Ronnie came back from 7-2 down to beat Mark Williams by 13-10 and book his place in the semi-finals, where he will play Mark Selby. It’s the first time since 2014 that Ronnie reaches the one table settup.
This was a match to savour. Even when Ronnie looked dead and buried, I still enjoyed it.
Those two are greats of our sport. They are in their mid-forties and still top 8 material, still producing breathtaking snooker, still challenging for titles, still winning. How long can they continue doing this? Nobody knows. They however aren’t going to be around forever. We should enjoy what they offer us at the table while we can.
Here are the numbers for session 2:
Ronnie O’Sullivan came from 8-4 down to level at 8-8 against Mark Williams going into their final session, which starts at 7pm.
O’Sullivan’s fight-back sets up a blockbuster conclusion to a quarter-final between two players with eight Crucible crowns between them.
Victory for O’Sullivan would put him into the last four for the first time since 2014, while Williams is aiming to keep his hopes alive of a repeat of his run to the title in 2018.
Trailing 6-2 after the first session, O’Sullivan made a break of 54 in the first frame today, but his opponent got the snooker he needed and eventually took it on respotted black. Breaks of 105 and 74 saw O’Sullivan reduce his arrears to 7-4, then Williams made a 57 in the next to restore his four frame cushion at the interval.
Mistakes crept into Welshman Williams’ game in the second half of the session and O’Sullivan punished him. A top break of 112 helped the Rocket take four frames in a row to square the match. First to 13 frames goes through to meet Mark Selby.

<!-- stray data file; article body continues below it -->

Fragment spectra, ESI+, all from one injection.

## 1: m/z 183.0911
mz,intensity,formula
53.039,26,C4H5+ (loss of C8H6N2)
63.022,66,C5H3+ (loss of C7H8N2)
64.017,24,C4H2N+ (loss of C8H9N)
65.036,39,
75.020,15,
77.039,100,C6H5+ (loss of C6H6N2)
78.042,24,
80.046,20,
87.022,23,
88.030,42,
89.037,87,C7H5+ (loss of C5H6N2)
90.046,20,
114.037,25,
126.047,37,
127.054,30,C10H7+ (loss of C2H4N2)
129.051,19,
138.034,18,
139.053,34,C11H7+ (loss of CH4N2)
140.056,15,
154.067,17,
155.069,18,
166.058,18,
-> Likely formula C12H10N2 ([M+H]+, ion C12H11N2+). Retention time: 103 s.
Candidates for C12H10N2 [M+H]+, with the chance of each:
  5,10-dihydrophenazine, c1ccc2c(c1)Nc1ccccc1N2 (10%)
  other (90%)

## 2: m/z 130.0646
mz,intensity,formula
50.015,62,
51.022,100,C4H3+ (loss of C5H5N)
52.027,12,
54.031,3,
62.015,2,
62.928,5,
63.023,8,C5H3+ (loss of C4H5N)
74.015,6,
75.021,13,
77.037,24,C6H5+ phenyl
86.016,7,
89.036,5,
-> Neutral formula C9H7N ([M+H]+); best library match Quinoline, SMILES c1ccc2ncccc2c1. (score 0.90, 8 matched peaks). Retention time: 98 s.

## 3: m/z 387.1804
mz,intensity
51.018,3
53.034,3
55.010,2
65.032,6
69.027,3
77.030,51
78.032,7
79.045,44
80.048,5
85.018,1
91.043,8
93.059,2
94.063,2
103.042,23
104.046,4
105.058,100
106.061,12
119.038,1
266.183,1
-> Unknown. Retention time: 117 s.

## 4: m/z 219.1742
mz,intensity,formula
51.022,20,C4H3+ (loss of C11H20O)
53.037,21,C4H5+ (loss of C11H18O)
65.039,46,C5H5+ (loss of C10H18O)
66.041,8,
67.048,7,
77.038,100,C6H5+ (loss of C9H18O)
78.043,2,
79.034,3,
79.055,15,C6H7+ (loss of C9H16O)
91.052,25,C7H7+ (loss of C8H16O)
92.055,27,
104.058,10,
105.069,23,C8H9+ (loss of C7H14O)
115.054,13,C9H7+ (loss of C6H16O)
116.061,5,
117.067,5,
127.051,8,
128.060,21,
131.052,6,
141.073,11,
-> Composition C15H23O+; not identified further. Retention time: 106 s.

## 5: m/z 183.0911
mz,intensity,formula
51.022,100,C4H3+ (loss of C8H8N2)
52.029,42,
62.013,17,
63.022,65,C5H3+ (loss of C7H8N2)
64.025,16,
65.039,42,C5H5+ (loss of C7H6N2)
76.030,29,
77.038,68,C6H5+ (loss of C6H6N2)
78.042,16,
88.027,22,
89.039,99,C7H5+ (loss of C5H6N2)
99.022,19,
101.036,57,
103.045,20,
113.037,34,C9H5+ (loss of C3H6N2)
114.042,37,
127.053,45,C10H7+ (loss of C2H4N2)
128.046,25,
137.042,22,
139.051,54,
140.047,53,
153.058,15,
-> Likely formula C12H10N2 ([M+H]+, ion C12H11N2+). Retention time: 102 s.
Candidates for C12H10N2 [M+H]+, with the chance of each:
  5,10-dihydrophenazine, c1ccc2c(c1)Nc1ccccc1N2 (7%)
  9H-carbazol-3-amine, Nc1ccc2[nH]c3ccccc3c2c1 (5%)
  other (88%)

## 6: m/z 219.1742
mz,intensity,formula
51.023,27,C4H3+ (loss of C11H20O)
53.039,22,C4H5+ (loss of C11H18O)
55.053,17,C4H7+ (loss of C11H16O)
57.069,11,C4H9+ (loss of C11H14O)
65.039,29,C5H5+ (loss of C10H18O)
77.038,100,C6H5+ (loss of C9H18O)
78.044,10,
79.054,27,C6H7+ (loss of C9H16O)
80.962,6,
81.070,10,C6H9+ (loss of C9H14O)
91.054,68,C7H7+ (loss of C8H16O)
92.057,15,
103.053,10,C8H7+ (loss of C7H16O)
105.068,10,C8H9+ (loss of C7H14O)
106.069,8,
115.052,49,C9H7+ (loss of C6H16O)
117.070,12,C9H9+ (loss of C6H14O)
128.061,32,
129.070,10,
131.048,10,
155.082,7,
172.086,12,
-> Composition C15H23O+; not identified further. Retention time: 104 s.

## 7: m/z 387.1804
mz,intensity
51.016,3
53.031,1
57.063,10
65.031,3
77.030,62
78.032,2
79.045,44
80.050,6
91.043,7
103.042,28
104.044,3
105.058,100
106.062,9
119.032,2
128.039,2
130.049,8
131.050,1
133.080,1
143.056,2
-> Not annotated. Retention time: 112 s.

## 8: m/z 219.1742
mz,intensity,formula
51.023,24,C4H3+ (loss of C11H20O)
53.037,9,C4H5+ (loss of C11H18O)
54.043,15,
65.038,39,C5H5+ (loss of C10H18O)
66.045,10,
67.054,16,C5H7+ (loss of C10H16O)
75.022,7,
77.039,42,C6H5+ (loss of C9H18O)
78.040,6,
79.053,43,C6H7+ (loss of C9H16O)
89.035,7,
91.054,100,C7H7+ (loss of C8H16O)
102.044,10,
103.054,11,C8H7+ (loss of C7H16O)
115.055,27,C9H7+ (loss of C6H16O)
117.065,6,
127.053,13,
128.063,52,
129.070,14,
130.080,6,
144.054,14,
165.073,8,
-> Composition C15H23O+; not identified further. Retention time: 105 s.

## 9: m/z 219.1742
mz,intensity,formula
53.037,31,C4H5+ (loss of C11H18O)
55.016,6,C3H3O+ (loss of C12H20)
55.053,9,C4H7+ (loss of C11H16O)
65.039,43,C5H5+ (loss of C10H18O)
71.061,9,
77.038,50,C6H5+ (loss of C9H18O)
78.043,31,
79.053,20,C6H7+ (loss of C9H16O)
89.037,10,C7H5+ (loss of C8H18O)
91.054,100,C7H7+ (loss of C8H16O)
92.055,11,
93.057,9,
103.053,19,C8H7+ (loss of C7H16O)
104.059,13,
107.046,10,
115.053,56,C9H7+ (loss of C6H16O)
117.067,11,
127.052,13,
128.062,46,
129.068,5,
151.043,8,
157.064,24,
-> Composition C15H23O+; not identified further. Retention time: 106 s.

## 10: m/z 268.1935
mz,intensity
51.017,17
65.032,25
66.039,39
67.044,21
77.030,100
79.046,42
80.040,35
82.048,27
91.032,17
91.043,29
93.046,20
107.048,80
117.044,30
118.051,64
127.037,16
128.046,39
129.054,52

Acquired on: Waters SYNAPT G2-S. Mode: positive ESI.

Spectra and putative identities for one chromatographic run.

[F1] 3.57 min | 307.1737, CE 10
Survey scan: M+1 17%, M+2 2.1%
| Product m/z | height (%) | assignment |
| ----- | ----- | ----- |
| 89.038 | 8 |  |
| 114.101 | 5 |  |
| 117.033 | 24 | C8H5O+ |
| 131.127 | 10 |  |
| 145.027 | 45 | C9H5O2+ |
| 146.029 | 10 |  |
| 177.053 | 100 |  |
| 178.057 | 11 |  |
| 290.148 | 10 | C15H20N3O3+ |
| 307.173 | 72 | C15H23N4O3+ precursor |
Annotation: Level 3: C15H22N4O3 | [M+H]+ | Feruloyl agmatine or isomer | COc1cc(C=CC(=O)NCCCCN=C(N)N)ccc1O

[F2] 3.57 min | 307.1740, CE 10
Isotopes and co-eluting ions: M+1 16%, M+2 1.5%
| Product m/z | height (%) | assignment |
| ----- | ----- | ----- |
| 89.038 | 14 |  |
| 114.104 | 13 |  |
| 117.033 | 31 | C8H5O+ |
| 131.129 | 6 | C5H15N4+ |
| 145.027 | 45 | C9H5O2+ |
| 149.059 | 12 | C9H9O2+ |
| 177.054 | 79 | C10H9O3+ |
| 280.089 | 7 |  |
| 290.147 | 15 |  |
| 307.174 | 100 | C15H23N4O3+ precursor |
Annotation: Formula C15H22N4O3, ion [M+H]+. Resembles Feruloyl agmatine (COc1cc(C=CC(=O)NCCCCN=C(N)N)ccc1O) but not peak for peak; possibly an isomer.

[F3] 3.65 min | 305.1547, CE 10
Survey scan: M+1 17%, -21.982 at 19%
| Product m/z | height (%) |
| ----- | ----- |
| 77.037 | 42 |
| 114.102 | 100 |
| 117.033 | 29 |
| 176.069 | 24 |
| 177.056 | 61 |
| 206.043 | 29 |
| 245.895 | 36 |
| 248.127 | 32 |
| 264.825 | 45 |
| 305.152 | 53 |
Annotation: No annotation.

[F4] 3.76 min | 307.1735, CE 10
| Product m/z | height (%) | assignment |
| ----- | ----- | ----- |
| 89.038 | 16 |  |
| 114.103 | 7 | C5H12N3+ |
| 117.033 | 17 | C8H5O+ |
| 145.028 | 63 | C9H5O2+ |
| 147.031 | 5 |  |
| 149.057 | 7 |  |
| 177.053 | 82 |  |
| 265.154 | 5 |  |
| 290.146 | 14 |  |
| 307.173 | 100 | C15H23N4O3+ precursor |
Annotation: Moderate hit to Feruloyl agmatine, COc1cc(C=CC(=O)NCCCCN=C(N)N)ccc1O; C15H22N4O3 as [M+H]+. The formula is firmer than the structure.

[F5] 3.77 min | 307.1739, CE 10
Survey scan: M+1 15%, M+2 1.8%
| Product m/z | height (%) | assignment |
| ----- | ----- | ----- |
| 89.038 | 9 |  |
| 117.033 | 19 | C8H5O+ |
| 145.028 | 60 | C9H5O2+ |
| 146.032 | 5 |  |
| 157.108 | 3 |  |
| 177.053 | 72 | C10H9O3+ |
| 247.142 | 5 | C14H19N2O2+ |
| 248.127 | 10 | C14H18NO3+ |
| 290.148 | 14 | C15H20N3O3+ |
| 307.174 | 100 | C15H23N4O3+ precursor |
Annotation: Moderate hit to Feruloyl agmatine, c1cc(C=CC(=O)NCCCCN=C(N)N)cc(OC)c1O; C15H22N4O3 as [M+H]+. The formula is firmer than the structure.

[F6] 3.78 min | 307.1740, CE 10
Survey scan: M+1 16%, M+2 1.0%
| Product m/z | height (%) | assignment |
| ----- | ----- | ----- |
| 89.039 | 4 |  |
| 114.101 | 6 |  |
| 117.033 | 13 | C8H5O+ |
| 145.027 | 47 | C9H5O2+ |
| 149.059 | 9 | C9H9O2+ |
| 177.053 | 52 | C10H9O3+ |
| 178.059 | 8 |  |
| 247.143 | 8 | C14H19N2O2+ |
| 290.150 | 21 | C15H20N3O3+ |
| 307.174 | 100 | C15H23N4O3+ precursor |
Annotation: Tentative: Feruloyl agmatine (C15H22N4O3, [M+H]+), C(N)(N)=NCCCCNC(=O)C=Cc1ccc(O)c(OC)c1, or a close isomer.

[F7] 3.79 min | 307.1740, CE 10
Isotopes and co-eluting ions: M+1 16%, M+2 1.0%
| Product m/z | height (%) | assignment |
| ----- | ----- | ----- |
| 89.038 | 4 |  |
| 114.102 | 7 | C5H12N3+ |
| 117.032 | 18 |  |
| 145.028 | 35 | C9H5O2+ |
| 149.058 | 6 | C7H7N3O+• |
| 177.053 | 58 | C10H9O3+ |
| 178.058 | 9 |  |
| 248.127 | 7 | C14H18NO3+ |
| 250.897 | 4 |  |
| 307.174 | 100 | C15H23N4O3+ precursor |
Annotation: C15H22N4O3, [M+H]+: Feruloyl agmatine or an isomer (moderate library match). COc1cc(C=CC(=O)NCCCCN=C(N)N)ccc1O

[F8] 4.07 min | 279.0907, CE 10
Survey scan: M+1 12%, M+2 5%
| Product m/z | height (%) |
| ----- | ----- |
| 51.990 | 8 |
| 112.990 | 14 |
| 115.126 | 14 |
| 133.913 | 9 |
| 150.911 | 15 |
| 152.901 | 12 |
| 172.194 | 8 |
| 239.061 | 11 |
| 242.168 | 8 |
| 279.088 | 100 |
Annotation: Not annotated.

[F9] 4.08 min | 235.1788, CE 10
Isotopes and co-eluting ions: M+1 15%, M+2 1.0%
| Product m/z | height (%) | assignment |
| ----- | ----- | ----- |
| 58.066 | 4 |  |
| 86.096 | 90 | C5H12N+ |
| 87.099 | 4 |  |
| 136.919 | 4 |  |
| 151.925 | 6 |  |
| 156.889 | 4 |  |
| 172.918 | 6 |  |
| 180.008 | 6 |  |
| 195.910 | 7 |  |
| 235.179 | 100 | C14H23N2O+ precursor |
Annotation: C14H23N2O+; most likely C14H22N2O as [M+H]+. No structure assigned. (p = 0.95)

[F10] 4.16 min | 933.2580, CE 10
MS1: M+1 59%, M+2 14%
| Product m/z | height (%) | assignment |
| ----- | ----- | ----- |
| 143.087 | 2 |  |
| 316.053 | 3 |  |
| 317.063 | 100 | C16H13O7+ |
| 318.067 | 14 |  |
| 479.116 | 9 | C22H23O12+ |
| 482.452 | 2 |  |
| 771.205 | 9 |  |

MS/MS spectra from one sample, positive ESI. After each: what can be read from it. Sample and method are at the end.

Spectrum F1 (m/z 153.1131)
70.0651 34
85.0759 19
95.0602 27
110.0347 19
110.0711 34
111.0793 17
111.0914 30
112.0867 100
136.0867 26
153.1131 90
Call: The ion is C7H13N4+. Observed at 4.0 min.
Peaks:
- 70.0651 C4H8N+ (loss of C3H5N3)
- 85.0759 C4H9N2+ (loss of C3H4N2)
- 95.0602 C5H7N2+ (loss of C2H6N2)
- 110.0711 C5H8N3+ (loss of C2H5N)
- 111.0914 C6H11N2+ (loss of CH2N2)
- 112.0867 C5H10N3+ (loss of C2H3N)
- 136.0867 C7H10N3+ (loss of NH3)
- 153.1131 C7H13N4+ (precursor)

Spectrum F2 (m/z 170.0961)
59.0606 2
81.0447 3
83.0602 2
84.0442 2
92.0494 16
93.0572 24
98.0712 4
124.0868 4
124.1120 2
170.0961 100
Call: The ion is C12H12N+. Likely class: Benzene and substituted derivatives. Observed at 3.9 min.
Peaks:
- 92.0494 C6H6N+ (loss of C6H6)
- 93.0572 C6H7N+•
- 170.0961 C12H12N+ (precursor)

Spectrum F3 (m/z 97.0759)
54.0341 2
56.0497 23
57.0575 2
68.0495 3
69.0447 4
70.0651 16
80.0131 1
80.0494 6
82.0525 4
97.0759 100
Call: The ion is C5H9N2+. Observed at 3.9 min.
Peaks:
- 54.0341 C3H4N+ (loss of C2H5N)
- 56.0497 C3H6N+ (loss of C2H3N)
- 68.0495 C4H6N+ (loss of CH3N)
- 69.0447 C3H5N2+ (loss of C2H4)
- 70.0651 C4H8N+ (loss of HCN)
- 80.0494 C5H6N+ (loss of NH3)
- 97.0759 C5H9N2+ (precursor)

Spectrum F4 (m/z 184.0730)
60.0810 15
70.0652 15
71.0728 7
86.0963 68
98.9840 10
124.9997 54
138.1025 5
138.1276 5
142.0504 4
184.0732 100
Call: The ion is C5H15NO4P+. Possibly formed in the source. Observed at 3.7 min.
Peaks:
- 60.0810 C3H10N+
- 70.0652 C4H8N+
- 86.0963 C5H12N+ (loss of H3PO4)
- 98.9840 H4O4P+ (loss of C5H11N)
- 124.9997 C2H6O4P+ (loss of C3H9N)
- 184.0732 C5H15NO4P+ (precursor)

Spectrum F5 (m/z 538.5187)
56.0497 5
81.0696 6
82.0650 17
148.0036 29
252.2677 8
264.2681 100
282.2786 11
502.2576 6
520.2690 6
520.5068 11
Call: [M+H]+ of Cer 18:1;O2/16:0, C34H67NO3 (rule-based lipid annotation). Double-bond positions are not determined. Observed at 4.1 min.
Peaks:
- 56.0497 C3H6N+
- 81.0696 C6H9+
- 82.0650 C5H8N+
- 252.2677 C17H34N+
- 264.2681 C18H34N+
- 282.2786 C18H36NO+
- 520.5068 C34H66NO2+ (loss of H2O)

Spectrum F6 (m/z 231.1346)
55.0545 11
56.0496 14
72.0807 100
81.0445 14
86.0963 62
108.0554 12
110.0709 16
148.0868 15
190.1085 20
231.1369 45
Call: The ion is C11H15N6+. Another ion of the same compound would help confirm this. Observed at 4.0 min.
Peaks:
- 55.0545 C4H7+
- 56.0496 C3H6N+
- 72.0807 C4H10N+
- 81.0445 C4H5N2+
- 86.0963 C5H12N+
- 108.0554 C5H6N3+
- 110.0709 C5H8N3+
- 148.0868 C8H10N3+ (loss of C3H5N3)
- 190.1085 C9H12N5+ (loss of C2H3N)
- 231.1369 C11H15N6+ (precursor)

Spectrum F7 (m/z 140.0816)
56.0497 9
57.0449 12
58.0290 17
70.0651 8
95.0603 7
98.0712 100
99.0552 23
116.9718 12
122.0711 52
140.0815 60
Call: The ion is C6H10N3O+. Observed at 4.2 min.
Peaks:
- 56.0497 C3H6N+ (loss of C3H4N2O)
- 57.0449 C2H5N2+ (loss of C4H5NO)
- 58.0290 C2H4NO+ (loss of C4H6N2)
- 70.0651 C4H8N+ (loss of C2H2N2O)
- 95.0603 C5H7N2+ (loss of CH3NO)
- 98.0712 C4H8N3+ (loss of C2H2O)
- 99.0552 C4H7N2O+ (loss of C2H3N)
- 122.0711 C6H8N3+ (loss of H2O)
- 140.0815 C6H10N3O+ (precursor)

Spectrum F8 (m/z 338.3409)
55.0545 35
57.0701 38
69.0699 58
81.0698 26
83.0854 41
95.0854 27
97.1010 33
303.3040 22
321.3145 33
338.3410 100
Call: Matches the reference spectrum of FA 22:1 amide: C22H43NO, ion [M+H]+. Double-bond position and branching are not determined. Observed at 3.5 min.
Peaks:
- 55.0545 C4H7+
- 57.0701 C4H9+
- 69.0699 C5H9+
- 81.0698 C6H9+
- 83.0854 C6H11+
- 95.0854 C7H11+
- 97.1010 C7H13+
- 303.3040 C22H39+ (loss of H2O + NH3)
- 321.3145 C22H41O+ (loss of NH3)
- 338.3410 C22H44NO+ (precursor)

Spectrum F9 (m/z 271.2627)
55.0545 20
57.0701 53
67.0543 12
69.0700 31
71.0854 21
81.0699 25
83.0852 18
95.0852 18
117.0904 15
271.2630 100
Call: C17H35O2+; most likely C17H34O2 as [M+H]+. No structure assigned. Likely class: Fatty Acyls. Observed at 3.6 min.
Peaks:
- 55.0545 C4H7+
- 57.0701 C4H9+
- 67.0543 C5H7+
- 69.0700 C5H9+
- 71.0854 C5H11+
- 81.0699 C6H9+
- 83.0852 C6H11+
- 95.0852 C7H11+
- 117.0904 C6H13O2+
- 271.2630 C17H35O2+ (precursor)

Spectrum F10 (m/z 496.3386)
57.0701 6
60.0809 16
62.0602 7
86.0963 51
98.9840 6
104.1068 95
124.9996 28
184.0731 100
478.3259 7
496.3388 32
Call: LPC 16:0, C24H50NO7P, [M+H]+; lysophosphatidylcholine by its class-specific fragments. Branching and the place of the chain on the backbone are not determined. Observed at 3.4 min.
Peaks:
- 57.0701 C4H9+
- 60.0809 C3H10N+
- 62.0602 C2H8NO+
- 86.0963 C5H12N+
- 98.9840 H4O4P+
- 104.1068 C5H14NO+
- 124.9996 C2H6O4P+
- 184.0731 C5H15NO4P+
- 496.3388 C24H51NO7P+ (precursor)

And here are the numbers for the match:
Ronnie O’Sullivan came from 8-4 down to beat Mark Williams 13-10 at the Betfred World Championship, reaching the semi-finals for a record-equalling 12th time.
Only Stephen Hendry has made a dozen appearances in the single table situation at the Crucible, and now O’Sullivan will match that record when he faces Mark Selby over 33 frames over the next three days. It’s his first run to the semi-finals since he lost to Selby in the 2014 final.
O’Sullivan was in deep trouble at 7-2 and 8-4 behind, but found an extra gear when he needed it. His long potting was patchy, but among the balls the 44-year-old was as ruthless as ever, making five centuries and seven more breaks over 50 across the contest. Two more wins will give him a sixth world title, bringing him within one of Hendry’s record of seven.
He has now won all five meetings with Williams at the Crucible, and has lost just once to his old adversary in their past 12 ranking event matches.
The first two frames tonight were shared to leave the score at 9-9. World number six O’Sullivan was on a break of 52 in the next when he missed a red to a centre pocket. Williams replied with 49 then was lucky to trap his opponent in a snooker on the last red after failing to convert a double. From the chance that followed, Williams cleared to take the lead.
Back came O’Sullivan with a 104 to make it 10-10 at the interval. Breaks of 61 and 65 gave him frame 21 to put him ahead for the first time since 2-1, and he soon extended his lead to 12-10 with a quickfire 133, his fifth century of the match and ninth of the tournament.